The surface chemistry of silicon can be significantly modified by foreign adatoms such as germanium, phosphorus, and boron. One of the most important reactions to occur on silicon surfaces involves the desorption of hydrogen. For instance, the rate limiting step in silicon deposition from hydride sources involves hydrogen desorption. We have used temperature programmed desorption (TPD) and Auger electron spectroscopy (AES) to study the effect of adatoms such as germanium and phosphorus on the surface chemistry of silicon. Germanium reduces the desorption energy of hydrogen from silicon surfaces, shifting the desorption maxima to lower temperatures. Phosphorus has the opposite effect, shifting the desorption maxima to higher temperatures. Phosphorus additionally changes the desorption order, and the relative stability of surface hydrides. We have also examined the combined effect when P and Ge are co-adsorbed on Si surfaces. The effect of surface structure and hydrogen diffusion in the presence of adatoms will additionally be discussed, as we have compared the effect of these adatoms on hydrogen desorption from both the Si(100) and Si(111) surfaces. The mechanism by which these adatoms modify the surface chemistry of silicon will furthermore be presented. 

11:30 AM *H2.4 
A NEW DEVELOPEMENT OF SCANNING HYDROGEN IMAGING SYSTEM AND IT'S APPLICATION. Kazuyuki Ueda, Ken'ichi Ishikawa and Masamichi Yoshimura,Toyota Technological Institute, Tempaku, Nagoya, JAPAN.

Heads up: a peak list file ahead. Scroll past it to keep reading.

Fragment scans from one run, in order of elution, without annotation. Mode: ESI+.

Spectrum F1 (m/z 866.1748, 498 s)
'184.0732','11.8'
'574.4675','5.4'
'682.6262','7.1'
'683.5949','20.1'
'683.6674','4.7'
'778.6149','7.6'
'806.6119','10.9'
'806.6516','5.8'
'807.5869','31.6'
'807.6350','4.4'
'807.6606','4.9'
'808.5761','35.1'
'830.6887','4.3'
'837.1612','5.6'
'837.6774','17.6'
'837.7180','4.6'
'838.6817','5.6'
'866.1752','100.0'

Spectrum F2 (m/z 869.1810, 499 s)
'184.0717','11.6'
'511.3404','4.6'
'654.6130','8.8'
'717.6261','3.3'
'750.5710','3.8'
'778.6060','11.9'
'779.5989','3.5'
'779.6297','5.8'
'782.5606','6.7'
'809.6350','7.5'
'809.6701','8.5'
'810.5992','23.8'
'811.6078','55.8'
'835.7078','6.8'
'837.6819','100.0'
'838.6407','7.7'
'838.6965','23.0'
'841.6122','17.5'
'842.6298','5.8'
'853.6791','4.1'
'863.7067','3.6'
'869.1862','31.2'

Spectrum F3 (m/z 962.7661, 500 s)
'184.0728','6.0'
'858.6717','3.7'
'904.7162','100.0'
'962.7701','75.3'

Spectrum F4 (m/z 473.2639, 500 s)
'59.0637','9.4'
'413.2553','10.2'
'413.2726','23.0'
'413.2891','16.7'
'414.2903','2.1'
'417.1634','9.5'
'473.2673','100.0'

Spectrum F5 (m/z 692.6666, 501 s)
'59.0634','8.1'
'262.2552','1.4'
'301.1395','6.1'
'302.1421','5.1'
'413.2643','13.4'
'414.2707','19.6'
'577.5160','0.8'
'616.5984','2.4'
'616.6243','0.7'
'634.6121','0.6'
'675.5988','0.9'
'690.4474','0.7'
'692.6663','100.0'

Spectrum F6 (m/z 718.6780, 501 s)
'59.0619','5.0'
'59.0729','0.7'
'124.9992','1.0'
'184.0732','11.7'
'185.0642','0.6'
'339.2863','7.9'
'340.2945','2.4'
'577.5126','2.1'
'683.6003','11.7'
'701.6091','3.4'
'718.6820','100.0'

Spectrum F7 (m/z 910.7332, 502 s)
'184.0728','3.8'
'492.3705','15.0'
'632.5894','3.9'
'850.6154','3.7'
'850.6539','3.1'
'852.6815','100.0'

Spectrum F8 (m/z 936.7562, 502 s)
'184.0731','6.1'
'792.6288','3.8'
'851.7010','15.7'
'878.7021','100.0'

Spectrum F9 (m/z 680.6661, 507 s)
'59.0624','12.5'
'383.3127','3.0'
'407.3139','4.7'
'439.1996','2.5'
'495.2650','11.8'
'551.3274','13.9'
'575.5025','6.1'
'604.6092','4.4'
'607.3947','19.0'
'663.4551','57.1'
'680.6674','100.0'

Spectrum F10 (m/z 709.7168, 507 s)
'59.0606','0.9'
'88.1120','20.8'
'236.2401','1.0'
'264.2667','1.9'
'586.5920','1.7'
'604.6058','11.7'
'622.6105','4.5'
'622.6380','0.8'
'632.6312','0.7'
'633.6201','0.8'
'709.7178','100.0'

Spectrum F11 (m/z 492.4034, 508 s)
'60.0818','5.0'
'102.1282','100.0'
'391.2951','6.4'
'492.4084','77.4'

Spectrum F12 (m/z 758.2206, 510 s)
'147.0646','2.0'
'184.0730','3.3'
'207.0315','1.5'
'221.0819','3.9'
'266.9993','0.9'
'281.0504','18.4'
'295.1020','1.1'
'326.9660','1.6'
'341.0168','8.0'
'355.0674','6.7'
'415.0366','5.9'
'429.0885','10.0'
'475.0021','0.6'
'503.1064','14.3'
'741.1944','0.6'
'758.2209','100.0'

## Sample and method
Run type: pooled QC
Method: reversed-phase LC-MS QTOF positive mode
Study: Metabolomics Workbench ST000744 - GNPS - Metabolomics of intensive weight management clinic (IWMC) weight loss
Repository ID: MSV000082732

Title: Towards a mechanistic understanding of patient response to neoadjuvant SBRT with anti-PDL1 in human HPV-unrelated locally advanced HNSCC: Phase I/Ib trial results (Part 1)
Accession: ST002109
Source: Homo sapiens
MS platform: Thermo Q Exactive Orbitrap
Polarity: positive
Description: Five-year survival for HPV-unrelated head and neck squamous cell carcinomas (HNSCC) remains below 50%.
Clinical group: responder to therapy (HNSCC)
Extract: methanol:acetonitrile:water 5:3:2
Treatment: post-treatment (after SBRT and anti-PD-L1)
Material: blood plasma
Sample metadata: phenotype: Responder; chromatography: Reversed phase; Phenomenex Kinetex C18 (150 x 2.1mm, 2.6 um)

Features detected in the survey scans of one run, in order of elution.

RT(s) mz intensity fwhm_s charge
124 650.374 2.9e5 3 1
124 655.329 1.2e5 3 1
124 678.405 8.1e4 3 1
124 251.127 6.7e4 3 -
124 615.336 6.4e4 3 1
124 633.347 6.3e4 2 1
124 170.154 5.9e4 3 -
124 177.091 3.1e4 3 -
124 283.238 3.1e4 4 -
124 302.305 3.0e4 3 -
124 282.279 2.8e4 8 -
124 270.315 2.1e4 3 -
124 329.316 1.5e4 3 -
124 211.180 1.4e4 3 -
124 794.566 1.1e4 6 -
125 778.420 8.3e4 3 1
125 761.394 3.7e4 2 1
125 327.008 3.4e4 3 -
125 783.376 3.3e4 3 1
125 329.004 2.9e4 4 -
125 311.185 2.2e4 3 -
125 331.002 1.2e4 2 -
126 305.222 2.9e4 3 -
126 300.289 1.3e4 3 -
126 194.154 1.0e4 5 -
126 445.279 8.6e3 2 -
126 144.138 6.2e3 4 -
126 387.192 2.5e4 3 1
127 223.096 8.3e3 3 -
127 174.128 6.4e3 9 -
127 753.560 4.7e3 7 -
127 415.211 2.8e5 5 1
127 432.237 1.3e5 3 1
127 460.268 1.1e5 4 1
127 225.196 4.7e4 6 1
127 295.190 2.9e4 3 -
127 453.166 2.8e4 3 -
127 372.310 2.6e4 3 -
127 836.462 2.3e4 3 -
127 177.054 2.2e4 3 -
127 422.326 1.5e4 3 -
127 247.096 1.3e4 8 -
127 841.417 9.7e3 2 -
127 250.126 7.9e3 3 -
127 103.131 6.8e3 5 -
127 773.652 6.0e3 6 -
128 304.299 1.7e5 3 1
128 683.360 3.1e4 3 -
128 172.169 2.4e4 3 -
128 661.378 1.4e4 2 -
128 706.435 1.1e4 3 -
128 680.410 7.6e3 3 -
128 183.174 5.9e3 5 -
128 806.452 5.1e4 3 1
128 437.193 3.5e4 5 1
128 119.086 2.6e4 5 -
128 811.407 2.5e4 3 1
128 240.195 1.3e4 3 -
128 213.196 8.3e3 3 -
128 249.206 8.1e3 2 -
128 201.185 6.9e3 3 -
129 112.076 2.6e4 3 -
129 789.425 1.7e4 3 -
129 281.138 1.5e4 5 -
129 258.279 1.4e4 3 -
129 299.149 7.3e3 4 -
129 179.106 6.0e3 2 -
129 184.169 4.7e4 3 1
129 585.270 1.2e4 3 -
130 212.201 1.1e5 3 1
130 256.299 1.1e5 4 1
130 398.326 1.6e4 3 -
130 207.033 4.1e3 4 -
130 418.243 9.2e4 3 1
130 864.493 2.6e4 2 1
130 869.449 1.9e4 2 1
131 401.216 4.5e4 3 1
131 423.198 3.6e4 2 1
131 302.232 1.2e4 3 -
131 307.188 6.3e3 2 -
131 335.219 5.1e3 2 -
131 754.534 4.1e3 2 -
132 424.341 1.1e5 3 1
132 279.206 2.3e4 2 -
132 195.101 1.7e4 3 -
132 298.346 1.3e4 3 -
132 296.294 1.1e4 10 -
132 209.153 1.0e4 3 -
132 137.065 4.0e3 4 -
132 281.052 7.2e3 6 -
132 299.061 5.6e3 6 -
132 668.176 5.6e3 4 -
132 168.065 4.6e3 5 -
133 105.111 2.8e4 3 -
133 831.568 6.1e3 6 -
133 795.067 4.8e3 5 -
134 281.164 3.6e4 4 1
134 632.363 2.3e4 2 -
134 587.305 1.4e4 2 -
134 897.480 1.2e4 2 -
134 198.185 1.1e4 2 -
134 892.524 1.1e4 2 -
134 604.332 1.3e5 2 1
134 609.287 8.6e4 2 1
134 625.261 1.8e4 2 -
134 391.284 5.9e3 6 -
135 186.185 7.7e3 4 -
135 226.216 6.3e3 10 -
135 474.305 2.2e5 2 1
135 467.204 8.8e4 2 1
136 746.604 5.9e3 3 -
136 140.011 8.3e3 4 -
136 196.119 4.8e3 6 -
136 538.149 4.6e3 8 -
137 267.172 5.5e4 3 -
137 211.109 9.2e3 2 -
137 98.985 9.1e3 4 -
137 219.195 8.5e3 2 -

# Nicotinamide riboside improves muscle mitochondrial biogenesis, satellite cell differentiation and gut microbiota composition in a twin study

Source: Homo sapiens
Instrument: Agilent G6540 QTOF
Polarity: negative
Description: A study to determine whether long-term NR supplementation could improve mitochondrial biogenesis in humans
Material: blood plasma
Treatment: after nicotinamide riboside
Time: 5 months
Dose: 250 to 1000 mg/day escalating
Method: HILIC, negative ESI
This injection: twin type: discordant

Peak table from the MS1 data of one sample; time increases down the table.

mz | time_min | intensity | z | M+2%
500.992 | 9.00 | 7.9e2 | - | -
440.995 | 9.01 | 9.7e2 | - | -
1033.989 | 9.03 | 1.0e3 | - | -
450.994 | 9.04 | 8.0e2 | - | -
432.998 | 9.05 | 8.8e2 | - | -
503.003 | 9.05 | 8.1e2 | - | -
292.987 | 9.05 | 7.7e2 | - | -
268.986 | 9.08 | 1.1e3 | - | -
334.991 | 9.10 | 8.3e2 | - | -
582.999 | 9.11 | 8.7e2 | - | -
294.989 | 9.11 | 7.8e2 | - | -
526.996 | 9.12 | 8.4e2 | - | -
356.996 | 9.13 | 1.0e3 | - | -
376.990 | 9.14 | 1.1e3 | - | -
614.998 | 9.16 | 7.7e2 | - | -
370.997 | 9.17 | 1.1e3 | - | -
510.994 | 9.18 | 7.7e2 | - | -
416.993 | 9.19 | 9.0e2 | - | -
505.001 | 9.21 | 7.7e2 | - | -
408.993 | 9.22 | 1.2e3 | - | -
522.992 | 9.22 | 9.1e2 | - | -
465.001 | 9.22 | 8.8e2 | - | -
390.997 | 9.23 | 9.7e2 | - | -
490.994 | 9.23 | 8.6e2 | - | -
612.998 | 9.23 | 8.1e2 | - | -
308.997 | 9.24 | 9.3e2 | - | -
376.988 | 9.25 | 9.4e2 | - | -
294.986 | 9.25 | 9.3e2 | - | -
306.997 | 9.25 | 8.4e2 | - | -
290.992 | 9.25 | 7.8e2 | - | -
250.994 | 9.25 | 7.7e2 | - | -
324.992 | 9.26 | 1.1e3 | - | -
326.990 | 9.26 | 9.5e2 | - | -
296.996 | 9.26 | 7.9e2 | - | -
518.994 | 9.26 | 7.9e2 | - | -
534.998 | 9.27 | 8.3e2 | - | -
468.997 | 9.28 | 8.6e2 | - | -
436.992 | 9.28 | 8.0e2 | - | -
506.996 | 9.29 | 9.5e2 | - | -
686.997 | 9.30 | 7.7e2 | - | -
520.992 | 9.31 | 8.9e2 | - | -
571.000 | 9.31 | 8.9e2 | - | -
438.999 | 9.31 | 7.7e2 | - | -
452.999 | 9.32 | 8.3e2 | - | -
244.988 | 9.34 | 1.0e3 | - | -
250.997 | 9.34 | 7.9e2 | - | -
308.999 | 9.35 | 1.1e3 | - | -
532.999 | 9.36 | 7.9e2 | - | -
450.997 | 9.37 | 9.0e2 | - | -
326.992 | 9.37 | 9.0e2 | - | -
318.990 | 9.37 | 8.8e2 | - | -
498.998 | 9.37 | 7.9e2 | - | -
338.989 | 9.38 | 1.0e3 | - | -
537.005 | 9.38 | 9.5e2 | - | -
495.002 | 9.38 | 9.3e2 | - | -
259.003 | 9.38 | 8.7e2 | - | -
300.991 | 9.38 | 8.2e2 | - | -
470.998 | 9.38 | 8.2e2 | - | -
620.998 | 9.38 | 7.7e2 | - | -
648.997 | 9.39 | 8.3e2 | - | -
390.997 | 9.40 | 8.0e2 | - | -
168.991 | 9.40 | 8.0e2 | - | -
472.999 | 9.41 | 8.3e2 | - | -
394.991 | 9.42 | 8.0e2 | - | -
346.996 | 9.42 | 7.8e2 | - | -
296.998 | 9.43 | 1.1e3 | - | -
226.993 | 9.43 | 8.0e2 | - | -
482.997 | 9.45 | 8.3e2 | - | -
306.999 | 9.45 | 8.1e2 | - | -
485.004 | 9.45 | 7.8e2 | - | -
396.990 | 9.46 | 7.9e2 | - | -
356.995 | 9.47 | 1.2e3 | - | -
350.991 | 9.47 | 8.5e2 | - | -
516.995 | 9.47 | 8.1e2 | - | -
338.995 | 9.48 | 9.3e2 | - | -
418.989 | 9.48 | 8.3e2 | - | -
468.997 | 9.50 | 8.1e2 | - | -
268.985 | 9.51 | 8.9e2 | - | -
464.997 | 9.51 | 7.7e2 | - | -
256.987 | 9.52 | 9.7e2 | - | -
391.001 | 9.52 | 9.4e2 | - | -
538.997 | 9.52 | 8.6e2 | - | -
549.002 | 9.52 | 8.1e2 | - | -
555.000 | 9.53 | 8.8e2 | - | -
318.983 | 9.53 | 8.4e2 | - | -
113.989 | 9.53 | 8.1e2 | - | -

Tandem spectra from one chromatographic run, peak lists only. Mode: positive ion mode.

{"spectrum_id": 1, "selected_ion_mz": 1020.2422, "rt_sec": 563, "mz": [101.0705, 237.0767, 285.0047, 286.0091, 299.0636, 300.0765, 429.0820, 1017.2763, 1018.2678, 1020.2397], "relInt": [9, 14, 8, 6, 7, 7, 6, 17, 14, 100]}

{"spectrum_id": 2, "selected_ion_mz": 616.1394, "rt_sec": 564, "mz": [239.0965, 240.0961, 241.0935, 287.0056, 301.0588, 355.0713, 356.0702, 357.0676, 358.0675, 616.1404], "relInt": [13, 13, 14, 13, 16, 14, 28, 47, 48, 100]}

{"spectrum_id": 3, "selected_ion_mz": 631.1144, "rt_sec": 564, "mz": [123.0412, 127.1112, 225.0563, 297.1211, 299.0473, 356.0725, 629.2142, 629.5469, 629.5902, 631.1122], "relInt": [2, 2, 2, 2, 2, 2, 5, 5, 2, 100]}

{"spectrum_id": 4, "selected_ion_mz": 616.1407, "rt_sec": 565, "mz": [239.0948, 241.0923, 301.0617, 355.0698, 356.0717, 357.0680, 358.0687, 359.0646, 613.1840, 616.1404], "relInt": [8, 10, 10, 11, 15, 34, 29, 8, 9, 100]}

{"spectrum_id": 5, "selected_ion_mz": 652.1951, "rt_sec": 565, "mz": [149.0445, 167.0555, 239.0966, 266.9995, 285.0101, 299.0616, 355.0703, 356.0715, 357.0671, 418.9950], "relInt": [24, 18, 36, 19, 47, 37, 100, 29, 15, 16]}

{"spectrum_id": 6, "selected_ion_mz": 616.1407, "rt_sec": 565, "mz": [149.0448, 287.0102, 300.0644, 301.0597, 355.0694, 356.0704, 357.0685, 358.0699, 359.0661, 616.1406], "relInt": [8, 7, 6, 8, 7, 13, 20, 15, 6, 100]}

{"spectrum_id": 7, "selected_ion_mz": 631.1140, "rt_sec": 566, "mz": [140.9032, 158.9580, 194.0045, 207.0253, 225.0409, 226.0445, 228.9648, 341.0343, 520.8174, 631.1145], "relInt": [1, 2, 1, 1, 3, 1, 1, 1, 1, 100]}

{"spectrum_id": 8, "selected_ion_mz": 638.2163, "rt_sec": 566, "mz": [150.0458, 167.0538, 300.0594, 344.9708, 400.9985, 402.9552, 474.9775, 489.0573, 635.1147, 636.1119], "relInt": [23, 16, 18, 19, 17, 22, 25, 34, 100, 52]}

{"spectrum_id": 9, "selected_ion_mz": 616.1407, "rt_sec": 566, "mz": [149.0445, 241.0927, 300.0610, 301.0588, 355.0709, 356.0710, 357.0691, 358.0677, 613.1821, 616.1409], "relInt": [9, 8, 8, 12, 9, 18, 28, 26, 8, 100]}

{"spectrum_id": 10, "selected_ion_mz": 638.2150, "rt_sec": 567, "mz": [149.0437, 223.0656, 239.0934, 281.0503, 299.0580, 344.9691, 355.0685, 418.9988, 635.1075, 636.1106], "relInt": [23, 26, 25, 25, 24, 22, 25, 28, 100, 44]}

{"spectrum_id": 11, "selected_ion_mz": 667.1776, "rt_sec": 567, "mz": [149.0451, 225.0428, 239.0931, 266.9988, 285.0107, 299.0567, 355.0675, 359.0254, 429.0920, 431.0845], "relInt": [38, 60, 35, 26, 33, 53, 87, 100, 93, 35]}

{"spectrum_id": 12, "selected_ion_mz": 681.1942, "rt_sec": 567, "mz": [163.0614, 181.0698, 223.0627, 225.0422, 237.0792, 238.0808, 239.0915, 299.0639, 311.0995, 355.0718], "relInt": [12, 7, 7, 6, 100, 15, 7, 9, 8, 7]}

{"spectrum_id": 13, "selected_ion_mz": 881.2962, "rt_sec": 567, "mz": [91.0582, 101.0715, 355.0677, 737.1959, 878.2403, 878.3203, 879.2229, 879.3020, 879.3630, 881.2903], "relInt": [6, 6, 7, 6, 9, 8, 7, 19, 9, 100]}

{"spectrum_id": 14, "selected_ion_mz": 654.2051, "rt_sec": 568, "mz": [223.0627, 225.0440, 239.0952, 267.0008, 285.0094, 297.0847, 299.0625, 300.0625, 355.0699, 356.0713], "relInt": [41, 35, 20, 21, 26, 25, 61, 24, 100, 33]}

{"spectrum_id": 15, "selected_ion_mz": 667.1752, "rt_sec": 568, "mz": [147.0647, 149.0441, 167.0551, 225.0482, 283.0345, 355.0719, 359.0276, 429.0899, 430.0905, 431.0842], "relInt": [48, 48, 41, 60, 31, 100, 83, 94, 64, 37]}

When dangling bonds on the silicon surface are terminated by atomic hydrogen, this mediated surface is practically effective for hetero-epitaxial growth and keeping oxide-free surface. Only a few people have measured hydrogen on the solid surfaces. For example, possible methods are HREELS, elastic recoil detection analysis (ERDA), electron-stimulated desorption spectroscopy (ESD) and FTIR. Firstly, experimental results are reported on the adsorption of hydrogen on silicon surfaces using a time-of-flight type electron-stimulated desorption (TOF-ESD) spectroscopy. The TOF-ESD enables us to measure hydrogen adsorption states on solid surfaces with very high sensitivity. Nowadays it is popular to make a scanning image to view 2-dimensional distribution of elements on the surface such as a scanning Auger mircoscopy (SAM), scanning SIMS and scanning XPS. Secondarily, an imaging of 2-dimensional distribution of hydrogen is achieved using conbination of the TOF-ESD with SEM. We have used firstly LaB6 filament in the electron gun in order to get high dense of primary current of which beam size of 3 m in diameter at 800 eV. In this case the ESD H+ image of Cu-mesh (600 mpi) was obtained about 6 m in lateral resolution. In contrast, a thermal field emitter(TFE) gives us a high quality electron beam, namely, the beam size of 300 nm at 800 eV. Finally we demonstrate ESD H+ imaging using a TFE-gun on the hydrogen covered silicon surface which is lithographed by continuous electron beam prior to imaging. 

Chair: Peter Vajda 
Monday Afternoon, April 13, 1998 
Golden Gate B3
1:30 PM *H3.1 
FIRST-PRINCIPLES STUDIES OF NOVEL HYDROGEN-METAL SYSTEMS. M.Y. Chou, School of Physics, Georgia Institute of Technology, Atlanta, GA.